In mid-1937, Dr. John Spencer and Dr. Melaku Bayen traveled to the United States. In October 1937, Dr. Spencer discussed exhaustively the legal aspect of the Italo-Ethiopian conflict from 1934 to 1937, which appeared in the American Journal of International Law (Volume 31, 1937). Years later, in 1975, he contributed an article titled "Haile Selassie: Triumph and Tragedy" which was published in an American journal called Journal of World Affairs, Foreign Policy Research Institute, (Winter 1975). Failure to resolve the internal conflicts (in Ethiopia), he said in the article, will lead to anarchy; yet Ethiopia has survived periods of interregnum before. Further, its struggles against invasions and partitioning had, he believed, time and again brought the process of secession and disintegration to a halt. Continuing his views on the future of Ethiopia, Dr. Spencer concluded, "The conflicts today are being fought out on a far larger scale than before. Nevertheless, one trusts that the people of Ethiopia, under the lash of adversity, will again emerge vital and resolute as when, in 1935 under Haile Selassie, their unaided struggle against colonialism led the way to the eventual emergence of a free Africa."

Dr. Melaku established a headquarters at Harlem in New York City and organized conferences where, African-Americans in particular, took part and disseminated information on the illegal activities of Fascist Italy against Ethiopia. The two gentlemen, with their basic knowledge of Ethiopia, were the ideal individuals to make available accurate information within a country that had declined to recognize Italy's occupation of Ethiopia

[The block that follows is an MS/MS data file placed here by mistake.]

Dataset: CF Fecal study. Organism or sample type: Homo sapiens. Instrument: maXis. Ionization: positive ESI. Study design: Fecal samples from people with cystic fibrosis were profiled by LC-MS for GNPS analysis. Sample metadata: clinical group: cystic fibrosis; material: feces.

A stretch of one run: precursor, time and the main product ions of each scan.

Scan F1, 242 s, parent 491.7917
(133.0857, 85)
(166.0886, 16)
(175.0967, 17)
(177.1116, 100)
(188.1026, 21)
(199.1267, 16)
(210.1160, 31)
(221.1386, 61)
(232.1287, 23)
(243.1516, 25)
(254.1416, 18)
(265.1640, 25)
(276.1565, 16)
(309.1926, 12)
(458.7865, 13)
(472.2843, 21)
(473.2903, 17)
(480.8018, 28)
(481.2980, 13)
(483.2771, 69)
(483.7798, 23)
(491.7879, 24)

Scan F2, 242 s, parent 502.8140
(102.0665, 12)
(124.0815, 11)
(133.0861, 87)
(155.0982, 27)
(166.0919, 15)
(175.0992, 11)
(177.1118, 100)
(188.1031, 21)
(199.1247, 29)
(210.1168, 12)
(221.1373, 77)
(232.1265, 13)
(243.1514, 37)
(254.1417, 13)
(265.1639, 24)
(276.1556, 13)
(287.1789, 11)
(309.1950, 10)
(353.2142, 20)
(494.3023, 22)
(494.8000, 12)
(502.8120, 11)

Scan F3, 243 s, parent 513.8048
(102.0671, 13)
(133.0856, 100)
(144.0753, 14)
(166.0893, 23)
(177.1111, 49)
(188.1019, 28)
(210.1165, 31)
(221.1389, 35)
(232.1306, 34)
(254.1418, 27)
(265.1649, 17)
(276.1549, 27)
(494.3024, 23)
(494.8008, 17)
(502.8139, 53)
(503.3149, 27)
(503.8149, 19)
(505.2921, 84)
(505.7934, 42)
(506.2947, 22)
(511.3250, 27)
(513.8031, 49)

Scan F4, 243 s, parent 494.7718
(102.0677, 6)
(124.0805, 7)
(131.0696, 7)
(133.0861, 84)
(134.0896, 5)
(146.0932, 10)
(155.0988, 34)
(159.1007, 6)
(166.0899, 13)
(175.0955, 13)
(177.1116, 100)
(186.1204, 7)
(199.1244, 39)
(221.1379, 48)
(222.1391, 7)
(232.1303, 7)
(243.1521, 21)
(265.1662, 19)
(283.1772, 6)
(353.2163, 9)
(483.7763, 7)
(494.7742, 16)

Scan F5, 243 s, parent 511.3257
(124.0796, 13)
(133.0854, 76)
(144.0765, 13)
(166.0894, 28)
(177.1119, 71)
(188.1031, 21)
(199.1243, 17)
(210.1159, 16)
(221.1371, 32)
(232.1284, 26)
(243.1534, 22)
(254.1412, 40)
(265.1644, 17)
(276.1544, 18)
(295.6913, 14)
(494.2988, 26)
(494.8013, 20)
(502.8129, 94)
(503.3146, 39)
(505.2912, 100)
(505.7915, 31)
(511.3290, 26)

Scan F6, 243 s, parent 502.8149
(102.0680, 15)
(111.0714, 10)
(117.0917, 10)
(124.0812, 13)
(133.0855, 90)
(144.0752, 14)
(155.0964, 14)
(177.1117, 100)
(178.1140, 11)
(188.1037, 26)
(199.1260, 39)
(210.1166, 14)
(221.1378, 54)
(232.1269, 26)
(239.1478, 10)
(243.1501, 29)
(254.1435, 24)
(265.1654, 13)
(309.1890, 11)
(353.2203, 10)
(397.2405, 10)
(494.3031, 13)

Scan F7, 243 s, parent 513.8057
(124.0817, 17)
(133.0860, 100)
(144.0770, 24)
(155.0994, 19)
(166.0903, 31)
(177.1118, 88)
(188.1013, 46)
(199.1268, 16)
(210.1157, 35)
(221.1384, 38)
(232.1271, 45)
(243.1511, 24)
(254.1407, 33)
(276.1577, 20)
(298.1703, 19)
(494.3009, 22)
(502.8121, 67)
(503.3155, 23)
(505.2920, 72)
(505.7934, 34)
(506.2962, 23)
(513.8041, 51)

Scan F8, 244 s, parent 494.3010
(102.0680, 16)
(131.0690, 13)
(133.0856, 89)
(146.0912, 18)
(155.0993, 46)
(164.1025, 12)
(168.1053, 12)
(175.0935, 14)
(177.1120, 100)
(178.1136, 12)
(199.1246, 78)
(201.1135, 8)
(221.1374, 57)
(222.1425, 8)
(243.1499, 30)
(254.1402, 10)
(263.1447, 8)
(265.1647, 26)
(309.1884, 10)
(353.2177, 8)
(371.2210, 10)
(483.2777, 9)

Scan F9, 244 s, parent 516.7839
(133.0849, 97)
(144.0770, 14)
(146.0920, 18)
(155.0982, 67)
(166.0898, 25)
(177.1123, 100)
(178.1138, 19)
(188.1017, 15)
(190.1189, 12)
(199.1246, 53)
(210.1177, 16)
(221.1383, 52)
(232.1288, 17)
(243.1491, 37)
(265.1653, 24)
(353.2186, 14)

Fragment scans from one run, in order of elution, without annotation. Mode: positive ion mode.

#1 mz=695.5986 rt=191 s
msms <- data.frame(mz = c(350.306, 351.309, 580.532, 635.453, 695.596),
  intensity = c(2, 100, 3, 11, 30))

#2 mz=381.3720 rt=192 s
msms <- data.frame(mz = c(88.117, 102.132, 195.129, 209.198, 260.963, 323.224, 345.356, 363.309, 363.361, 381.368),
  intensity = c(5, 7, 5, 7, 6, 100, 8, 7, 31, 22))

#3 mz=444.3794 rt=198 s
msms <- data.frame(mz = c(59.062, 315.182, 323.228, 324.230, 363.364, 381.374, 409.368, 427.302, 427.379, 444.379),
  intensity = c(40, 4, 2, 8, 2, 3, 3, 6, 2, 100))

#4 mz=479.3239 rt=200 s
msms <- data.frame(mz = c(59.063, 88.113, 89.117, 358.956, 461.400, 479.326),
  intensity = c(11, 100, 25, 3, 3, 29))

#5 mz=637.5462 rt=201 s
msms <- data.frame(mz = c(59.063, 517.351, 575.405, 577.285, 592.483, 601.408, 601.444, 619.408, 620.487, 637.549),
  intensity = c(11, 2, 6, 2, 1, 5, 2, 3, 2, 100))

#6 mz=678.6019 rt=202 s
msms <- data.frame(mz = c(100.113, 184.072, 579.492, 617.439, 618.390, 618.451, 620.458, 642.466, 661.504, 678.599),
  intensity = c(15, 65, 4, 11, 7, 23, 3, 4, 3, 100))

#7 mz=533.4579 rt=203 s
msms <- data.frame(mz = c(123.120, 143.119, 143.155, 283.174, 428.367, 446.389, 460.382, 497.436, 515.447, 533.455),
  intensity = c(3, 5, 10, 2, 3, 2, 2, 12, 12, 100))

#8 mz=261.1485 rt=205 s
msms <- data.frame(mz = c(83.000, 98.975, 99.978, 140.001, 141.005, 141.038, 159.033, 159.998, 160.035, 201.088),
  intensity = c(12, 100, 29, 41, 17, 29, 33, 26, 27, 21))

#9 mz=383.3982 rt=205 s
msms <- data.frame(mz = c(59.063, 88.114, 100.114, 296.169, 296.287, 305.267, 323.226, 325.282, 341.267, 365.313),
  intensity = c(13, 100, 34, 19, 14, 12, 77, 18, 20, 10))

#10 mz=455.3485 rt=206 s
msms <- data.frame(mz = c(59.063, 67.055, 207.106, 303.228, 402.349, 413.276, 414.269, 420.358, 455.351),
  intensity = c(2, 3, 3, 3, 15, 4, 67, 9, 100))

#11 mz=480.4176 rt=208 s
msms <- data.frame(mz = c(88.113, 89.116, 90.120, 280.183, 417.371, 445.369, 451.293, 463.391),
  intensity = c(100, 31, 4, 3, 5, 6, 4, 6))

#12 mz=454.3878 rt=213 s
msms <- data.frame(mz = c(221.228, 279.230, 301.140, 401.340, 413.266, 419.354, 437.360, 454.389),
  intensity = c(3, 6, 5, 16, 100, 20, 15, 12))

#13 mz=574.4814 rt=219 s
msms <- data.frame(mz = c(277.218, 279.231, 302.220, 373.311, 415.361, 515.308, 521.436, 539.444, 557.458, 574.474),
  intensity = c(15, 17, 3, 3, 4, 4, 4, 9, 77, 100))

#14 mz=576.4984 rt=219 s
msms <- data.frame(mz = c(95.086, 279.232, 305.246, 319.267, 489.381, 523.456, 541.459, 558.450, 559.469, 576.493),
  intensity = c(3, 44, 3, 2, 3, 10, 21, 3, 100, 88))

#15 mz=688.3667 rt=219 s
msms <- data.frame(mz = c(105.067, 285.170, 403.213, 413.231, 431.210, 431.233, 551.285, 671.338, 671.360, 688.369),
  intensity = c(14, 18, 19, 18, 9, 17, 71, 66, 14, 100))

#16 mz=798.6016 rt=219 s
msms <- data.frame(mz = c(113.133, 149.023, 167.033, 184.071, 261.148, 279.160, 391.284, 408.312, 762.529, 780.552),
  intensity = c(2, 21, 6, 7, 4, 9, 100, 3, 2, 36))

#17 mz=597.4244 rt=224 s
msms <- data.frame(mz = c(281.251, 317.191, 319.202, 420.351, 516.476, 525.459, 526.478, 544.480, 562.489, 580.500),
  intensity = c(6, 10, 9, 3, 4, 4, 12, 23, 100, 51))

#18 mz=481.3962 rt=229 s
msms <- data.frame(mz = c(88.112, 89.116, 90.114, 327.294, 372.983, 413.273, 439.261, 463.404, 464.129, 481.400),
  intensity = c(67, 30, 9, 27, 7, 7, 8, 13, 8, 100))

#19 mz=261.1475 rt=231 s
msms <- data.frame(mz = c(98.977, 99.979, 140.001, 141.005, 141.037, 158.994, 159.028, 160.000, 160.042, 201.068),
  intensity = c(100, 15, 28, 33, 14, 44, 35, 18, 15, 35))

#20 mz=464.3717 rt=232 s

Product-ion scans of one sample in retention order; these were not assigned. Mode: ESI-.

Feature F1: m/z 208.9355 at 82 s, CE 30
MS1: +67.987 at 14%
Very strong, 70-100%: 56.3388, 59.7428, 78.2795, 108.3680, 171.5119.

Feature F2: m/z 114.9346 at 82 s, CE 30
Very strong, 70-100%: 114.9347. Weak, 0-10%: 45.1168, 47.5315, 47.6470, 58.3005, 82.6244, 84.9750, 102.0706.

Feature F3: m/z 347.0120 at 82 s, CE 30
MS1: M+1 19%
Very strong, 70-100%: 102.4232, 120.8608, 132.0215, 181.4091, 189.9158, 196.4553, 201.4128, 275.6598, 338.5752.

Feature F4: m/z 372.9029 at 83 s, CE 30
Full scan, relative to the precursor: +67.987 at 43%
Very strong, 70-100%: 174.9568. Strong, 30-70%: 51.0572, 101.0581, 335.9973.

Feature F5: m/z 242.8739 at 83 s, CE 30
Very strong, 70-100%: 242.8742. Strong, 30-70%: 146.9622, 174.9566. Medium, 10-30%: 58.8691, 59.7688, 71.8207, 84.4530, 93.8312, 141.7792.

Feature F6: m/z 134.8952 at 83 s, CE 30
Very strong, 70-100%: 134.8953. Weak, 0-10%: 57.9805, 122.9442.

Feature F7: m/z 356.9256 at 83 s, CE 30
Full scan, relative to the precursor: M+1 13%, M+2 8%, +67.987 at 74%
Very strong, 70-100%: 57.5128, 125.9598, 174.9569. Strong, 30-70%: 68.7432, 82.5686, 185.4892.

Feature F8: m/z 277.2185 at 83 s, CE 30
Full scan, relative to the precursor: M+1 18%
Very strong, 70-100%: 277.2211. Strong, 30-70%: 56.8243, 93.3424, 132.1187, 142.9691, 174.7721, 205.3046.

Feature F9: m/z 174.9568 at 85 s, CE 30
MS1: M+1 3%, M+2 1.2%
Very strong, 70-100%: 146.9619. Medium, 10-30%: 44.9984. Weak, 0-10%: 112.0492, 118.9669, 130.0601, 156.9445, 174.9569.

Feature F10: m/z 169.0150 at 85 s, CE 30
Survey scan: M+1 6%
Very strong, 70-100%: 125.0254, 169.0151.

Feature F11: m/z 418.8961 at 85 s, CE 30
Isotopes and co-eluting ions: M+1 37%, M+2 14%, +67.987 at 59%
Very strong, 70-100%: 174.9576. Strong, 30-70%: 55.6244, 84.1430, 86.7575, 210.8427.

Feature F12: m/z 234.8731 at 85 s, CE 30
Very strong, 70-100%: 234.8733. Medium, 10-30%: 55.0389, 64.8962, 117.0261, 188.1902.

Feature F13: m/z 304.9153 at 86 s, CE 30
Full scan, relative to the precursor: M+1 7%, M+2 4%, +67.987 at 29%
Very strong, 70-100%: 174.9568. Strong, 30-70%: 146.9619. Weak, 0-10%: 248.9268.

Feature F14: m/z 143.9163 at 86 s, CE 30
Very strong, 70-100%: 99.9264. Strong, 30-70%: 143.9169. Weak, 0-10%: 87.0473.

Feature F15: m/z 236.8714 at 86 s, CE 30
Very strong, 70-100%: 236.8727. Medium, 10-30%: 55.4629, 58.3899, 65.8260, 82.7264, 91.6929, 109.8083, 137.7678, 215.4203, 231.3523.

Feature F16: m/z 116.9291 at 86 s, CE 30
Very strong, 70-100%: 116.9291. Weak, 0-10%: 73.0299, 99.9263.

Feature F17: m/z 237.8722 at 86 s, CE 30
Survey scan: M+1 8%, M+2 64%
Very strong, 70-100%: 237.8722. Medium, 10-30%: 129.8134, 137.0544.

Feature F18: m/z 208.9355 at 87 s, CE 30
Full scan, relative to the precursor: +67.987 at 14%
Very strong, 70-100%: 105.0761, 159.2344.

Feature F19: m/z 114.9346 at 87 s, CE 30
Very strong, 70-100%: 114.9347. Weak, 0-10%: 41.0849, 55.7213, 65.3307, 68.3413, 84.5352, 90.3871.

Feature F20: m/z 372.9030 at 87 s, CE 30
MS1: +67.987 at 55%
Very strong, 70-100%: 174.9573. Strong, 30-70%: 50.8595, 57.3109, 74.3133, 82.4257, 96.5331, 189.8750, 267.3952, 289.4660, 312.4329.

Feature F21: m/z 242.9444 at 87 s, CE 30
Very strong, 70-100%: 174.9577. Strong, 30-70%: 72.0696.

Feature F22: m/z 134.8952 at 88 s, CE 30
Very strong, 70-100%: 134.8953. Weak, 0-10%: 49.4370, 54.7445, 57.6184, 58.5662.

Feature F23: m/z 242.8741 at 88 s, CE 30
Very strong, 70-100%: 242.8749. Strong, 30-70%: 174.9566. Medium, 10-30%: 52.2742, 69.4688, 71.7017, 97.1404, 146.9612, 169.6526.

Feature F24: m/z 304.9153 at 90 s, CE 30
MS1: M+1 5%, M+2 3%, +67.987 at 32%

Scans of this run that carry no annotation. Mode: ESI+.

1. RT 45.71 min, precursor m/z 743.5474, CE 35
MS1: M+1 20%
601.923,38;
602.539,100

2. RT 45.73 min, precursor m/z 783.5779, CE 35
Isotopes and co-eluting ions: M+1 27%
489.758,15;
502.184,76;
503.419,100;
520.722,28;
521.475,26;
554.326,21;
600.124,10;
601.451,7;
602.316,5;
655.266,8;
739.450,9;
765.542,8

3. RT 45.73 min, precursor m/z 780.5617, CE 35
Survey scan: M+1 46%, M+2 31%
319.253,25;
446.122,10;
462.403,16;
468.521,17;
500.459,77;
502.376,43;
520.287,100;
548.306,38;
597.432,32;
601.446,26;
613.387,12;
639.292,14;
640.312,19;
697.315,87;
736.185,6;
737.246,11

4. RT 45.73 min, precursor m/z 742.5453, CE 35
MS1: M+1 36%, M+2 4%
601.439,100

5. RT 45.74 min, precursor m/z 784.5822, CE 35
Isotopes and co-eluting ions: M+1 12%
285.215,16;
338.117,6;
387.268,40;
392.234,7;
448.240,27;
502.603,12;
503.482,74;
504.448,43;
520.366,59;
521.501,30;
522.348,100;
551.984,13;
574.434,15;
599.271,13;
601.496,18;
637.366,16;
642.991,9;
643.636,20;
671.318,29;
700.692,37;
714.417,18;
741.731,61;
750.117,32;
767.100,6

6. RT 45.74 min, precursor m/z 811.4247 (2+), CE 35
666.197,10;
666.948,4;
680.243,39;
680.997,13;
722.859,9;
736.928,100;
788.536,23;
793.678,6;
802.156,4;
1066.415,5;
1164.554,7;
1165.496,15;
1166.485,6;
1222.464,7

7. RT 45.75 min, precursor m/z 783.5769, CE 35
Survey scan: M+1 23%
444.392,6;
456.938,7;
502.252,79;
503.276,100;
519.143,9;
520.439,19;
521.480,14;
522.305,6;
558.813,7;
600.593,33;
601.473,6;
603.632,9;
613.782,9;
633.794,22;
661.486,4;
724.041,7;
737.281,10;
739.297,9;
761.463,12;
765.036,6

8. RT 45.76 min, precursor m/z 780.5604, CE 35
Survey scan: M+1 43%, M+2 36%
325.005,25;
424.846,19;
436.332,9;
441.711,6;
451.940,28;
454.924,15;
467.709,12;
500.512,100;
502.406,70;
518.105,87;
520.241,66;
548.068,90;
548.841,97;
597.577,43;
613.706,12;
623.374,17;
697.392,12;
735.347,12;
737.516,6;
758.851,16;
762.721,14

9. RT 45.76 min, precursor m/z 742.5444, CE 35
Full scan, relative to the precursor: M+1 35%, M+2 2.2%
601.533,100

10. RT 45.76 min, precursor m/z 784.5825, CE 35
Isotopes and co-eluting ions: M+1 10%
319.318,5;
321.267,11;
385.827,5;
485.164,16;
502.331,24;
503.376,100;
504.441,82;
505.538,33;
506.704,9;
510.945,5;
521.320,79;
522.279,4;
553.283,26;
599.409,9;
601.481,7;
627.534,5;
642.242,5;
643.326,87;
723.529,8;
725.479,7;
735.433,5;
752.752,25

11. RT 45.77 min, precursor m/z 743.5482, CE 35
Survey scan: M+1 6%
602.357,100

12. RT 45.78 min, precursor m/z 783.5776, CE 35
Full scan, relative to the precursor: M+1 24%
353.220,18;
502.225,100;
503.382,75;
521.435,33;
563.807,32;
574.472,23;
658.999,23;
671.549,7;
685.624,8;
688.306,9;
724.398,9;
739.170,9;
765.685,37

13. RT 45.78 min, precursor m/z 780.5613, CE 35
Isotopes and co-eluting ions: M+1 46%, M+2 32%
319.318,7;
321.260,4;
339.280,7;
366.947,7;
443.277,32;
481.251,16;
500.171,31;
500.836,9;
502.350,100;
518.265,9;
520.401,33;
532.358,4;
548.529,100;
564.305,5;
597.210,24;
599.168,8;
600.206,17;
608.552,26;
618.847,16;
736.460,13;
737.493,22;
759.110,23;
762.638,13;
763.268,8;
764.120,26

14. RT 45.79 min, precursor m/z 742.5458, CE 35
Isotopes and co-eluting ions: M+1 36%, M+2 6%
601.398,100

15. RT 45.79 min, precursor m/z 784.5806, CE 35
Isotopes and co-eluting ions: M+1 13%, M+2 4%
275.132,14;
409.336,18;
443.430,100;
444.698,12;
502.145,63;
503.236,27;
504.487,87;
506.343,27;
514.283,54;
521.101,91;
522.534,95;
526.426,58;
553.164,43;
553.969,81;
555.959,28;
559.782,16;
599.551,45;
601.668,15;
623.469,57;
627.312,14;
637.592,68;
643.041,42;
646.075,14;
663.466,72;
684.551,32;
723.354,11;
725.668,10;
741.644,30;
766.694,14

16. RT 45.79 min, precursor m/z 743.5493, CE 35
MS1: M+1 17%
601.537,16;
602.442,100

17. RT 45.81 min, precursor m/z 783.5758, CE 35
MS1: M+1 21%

Italy was defeated by East Africans and Britain in 1941 and Emperor Haile Selassie re-entered Addis Ababa on May 5th of that year. The United Kingdom, as a victorious ally, became the principal administrator of Ethiopia up to 1943. Dr. John Spencer, who served the United States Navy, the Department of State and the Department of Justice between 1936 and 1943, was then requested by the Emperor to serve the Ethiopian Government as a legal adviser. He accepted the offer and arrived in Ethiopia in the latter part of 1943.

The most challenging task in Ethiopia at that time was the breaking free from Britain, which had literally taken responsibility for the administration of Ethiopia since 1941. Negotiation of the agreement of December 19, 1944, was not an easy task but it was brought to a successful conclusion thanks to some elite Ethiopians and Dr. John Spencer, the active legal adviser. Other noteworthy negotiations in which he participated include: the Paris Peace Conference, where Ethiopia struggled against opponents to its territorial claims; the San Francisco Conference assembled to establish a United Nations, a prominent forum that deliberated for months and successfully created the new organization to succeed the old League of Nations; and later the negotiations that took place in Washington for the establishment of the Ethiopian Airlines. On the whole and without exception, Dr. John Spencer served in the capacity of senior legal adviser with vigor and vitality. This is to be greatly appreciated and upheld by both present and future Ethiopian generations.

Ethiopians have, indeed, lost a precious friend. Dr. John Spencer will surely be remembered by Ethiopians at home and abroad as a generous defender of their famous land. He defended strongly Ethiopia's unity and condemned swiftly the concept of secession. He upheld the support of nourishment and detested the presence of destitution. Dr. Spencer vigorously supported equality and abhorred discrimination.

Dr. John Spencer was married in 1949 to his Swedish wife, Margareta, who died in 2001. He is survived by his daughter, Dr. Karin Spencer of Hempstead, NY; his daughter-in-law Dr. Marisa Hoheb; two grandchildren: Maris Hoheb and Eric Schulhous; and two sisters: Mary Warrington and Imogen Schaetzel; and several nieces and nephews.